IT MAY be his first solo album since The Gaslight Anthem announced an indefinite hiatus last year, but Painkillers is very much business as usual for the New Jersey rockers' frontman Brian Fallon.
Fallon's distinctive gravelly vocals and heart-on-the-sleeve lyrics sound as sincere as ever, and while the punk edge of Gaslight's early days has all but gone, the classic all-American songwriting influences of Springsteen and Petty have never been more apparent.
The country-tinged rock of A Wonderful Life and Nobody Wins are the most memorable tracks on a consistently good album, the only dud note being the hackneyed stomp of Mojo Hand.
Whether Painkillers gains Fallon any new fans remains to be seen, but followers of his old band will find it all reassuringly familiar.
THE Oregon singer-songwriter – 'Him' from She & Him, and a member of folk-rock supergroup Monsters Of Folk – returns with an excellent eighth solo studio album.
Inspired by the world's ability to "process unending bad news on page one and then go about our lives the way the style section portrays us", the album is a bundle of contradictions – opening with the captured sound of a rainstorm, but offering such uplifting moments as You're So Good To Me, closer I'm Going Higher and the "doo-wop sha-la-la-la" backing vocals on Little Baby.
Guest musicians include k.d. lang and regular collaborator Neko Case, while ex-REM axeman Peter Buck adds to a heftier guitar sound than is typical of Ward's work, most notably on Temptation and Time Won't Wait – reminiscent of Richard Hawley's psychedelic rock diversion on Standing At The Sky's Edge.
WITH each track edited from 30-minute sonic jams and the album recorded in a church in just over two days, there was more than a suspicion that the debut release from this indie rock 'supergroup' may be unlistenable to all but the biggest fans of Beirut's Ben Lanz and The National's Scott and Bryan Devendorf.
However, any concerns quickly dissipated. This is a delightful rhythm-led slice of driving music that captivates from the off.
Although it does tail away slightly in the middle, Future You (reminiscent of Joy Division), Beneath The Black Sea and final track, Samarra, impress enough to make this a solid effort.
SINCE 2011, Polica have been consistently making one of the best cases for synthetic beauty I've heard, but on their third record, United Crushers, the band are trusting more than ever to the power of Channy Leaneagh's vocals.
Yes, Ryan Olson's production values are still there, pulsing away, Channy's voice still oomphed and shadowed by synths, but she's punching through so much more, her clear, high voice knocking back the electronica.
Summer Please has hints of Feist to it, Someway quivers and jitters, while Lately is yearning and best played on full volume while driving. There is an epic current to the record, tugging at you throughout.
Admittedly, nothing on it compares to their first single Dark Star, off Give You The Ghost (it is near perfection), and much is an extension of 2013 record, Shulamith, without much reinvention – but still, it's hard to get enough of Polica.
IT HAS been a long and difficult road for Treetop Flyers to follow up their debut album, The Mountain Moves. Three hard years later though and Palomino has finally surfaced.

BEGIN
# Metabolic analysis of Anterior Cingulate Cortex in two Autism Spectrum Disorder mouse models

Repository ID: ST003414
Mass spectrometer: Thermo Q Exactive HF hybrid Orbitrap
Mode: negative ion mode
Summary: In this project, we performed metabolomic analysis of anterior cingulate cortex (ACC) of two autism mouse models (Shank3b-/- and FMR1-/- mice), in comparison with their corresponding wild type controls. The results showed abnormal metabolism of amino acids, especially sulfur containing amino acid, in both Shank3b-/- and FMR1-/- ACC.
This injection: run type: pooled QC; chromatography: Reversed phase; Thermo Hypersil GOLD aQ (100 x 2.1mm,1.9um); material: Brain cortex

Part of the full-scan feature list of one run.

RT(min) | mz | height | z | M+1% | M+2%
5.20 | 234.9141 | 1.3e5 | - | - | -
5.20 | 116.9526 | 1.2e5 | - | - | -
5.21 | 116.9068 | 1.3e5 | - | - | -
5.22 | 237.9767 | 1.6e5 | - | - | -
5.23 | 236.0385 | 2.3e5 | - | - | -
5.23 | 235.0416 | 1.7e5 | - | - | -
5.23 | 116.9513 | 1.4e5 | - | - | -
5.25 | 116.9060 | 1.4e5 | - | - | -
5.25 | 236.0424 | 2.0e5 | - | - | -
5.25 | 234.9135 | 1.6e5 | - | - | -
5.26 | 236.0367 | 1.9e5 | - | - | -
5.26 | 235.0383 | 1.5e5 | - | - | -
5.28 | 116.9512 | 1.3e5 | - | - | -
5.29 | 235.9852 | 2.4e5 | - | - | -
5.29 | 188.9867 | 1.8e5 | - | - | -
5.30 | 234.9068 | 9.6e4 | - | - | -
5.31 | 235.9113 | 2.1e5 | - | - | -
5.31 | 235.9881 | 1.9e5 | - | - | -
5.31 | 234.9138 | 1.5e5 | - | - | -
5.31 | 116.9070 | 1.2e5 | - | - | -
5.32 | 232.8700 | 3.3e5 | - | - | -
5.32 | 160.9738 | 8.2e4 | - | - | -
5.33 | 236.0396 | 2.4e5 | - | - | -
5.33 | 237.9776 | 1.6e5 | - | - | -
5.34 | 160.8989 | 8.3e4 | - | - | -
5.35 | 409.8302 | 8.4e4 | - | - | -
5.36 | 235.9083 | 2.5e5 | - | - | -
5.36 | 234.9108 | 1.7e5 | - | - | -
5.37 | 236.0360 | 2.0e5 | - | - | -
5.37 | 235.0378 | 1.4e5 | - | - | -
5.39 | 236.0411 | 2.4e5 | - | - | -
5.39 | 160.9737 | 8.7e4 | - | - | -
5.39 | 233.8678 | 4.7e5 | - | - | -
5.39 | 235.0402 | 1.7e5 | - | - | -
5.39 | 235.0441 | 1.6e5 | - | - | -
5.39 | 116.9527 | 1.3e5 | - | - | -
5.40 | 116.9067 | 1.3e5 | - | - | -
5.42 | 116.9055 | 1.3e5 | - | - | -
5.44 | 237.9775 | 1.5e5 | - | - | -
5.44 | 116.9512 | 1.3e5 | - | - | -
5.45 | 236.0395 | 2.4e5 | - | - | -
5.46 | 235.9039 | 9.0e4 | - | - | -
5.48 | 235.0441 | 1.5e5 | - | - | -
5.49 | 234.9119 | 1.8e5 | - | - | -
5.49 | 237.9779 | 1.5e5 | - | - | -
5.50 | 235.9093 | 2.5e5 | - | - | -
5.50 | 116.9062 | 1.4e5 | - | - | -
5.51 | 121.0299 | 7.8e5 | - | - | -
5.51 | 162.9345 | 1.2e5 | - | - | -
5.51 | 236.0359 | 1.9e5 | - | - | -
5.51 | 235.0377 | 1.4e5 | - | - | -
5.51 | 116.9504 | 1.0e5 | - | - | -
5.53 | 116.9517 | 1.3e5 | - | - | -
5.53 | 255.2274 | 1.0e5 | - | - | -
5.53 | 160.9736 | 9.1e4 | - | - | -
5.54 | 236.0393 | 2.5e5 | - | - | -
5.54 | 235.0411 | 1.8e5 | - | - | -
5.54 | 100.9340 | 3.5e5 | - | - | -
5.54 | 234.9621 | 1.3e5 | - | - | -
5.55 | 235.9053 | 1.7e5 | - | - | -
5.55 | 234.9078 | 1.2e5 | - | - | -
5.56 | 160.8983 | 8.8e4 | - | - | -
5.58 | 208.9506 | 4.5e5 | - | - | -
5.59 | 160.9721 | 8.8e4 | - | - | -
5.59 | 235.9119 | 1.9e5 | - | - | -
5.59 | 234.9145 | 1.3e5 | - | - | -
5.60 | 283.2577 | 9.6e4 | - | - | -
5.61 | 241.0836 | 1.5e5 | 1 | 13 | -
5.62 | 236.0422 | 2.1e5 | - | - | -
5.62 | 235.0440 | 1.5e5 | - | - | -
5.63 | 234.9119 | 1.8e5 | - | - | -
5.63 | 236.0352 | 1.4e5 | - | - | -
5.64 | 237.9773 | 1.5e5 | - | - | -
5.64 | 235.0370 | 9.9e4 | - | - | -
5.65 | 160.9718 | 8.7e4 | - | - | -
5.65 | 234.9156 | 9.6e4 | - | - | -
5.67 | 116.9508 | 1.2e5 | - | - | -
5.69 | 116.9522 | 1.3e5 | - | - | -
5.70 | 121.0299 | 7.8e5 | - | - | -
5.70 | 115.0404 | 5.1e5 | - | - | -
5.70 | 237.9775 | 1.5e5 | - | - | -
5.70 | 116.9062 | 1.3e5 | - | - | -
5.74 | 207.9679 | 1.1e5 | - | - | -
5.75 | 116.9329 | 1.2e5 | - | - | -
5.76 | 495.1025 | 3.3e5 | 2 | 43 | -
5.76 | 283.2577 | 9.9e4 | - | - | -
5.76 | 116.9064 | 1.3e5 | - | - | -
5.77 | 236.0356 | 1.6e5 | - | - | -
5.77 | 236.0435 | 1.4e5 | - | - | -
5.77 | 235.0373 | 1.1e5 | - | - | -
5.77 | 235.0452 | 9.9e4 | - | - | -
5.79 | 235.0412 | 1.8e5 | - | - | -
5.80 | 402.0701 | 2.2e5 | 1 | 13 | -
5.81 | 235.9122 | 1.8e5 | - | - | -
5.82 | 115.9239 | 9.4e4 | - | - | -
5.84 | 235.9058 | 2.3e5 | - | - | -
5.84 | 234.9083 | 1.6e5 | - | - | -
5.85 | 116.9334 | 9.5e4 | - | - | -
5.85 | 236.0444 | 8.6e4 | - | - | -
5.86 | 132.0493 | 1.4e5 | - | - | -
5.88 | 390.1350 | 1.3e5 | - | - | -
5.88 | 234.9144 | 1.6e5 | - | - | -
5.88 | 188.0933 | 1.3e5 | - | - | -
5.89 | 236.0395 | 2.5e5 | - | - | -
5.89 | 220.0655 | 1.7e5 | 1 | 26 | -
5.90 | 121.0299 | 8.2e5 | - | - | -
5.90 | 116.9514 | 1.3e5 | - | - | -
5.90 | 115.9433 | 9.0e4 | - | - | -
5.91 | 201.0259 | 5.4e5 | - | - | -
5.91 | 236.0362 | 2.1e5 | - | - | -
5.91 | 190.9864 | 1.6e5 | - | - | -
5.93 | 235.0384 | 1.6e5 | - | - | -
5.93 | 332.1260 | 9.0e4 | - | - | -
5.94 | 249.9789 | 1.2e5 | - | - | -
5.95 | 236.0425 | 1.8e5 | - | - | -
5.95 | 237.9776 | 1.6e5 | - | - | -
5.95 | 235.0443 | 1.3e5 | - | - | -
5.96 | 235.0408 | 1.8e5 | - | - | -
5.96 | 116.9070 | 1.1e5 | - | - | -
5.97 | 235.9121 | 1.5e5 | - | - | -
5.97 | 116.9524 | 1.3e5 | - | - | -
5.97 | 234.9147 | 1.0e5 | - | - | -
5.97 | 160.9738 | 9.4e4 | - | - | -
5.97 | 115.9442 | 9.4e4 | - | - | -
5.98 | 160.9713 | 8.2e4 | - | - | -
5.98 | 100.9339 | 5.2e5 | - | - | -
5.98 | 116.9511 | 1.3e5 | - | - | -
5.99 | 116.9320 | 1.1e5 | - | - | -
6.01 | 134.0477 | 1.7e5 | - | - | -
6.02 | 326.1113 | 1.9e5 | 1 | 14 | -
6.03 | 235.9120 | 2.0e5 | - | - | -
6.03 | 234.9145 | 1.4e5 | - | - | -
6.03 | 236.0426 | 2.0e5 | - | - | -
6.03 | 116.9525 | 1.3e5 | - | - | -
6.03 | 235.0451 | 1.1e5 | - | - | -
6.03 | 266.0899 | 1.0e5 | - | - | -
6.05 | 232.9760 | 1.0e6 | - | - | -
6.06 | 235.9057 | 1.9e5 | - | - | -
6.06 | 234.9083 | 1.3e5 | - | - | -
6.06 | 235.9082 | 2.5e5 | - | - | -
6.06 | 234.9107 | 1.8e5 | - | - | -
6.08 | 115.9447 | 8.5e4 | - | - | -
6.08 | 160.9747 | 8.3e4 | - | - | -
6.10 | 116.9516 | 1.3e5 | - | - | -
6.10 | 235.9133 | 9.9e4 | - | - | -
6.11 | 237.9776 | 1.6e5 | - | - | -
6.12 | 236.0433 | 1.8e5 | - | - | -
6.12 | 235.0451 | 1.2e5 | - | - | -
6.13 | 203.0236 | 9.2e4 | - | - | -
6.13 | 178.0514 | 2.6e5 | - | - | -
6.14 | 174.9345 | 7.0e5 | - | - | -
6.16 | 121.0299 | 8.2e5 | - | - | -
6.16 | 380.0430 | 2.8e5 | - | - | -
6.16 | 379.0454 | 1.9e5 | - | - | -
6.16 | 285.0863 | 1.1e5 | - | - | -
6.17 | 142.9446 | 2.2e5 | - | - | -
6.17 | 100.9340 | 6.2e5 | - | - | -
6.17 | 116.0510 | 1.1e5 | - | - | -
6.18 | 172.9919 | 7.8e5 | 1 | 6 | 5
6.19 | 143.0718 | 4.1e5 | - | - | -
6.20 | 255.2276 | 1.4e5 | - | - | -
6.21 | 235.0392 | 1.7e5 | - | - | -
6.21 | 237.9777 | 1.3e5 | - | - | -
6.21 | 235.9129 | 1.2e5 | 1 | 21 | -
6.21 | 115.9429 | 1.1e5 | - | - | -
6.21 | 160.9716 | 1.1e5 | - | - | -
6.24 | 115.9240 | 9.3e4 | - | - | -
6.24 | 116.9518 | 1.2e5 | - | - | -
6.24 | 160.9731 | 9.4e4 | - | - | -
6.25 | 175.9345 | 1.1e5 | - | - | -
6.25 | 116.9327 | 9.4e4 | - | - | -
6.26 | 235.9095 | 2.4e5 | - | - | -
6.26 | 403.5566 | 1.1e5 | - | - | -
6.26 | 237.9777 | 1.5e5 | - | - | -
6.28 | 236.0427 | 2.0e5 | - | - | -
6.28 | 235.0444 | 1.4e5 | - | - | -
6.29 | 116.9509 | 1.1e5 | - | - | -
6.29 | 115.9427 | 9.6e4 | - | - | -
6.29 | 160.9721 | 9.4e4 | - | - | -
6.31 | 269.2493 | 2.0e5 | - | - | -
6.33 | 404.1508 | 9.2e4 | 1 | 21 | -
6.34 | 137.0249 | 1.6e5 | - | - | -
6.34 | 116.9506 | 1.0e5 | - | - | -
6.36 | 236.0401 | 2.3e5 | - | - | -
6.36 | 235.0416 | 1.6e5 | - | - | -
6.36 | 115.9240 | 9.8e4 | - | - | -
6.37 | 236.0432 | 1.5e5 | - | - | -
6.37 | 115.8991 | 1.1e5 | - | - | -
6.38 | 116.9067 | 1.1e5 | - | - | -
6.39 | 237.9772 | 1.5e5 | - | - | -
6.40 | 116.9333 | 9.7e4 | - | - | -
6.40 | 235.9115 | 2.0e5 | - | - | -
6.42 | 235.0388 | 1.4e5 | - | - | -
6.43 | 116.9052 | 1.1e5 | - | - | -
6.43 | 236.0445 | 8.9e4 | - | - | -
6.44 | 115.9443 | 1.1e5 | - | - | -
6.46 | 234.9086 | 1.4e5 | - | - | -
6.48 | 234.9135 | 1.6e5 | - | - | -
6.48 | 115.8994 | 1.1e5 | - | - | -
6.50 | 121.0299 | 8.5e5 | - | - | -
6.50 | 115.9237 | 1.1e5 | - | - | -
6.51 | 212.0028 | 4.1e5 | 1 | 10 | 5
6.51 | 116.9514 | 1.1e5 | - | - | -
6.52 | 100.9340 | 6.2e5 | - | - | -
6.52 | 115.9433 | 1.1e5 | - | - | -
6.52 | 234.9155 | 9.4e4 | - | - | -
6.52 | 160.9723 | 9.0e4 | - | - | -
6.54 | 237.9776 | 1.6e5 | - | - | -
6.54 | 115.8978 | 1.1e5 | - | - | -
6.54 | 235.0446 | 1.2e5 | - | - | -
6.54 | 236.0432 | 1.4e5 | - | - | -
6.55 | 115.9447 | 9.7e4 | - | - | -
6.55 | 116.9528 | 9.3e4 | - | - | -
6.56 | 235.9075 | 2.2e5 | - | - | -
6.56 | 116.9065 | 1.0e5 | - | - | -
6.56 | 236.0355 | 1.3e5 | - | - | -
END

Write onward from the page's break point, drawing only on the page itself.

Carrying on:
On the face of it, it's a very pleasant album. The band specialises in a brand of folk rock that keeps the mood and vigour of each genre, while bringing in harmonic elements from country music.
You, Darling You is an upbeat, almost summery track and sounds like The Magic Numbers if they took a bit more time to express themselves, which is all to the credit of Treetop Flyers for not rushing it.
Everything is well paced without being too raucous; it's controlled enthusiasm and that in turn displays a welcome maturity in the band's sound. The tempo keeps things exciting, while the vocal harmonies show off a synergy and quality that's refreshing, and backed up by excellent guitar work.
However, it doesn't quite hit the mark as an LP. There are hints of many bands here; Athlete, Elbow, Neil Young, and even Crosby, Stills & Nash. The problem is that for all these similarities – and they're all good bands to sound like – it feels like the point has been missed.
It's a good album, but it's not great. The technical abilities are there and all the hallmarks of a great band are ticks in boxes, but for all the warm, lilting sounds and smart, poetic lyrics, it's not quite concise enough.
It's a slow burner, and a grower of an album, but it's not a classic.
Little Green Cars
IRISH indie soft rockers Little Green Cars follow up their debut, 2013's Absolute Zero, with a second album that treads familiar ground, but ultimately lacks the standout tracks and energy of their first outing.
Singers Stevie Appleby and Faye O'Rourke share duties on songs that range from folk and indie rock, to piano ballads and soulful crooners, although it's the former styles that the band sound most comfortable with.
The album's best moments come when the instrumentation and singing builds on brooding verses to climax in stirring choruses, notably on The Song They Play Every Night, The Factory and The Party.
The duo's harmonies are a delight to listen to, but their relative sparseness throughout the album leaves you wishing they'd made more use of them.
Although they're clearly talented songwriters, especially when opening a window into their personal lives, there are still a few too many directionless songs to make the album a standout.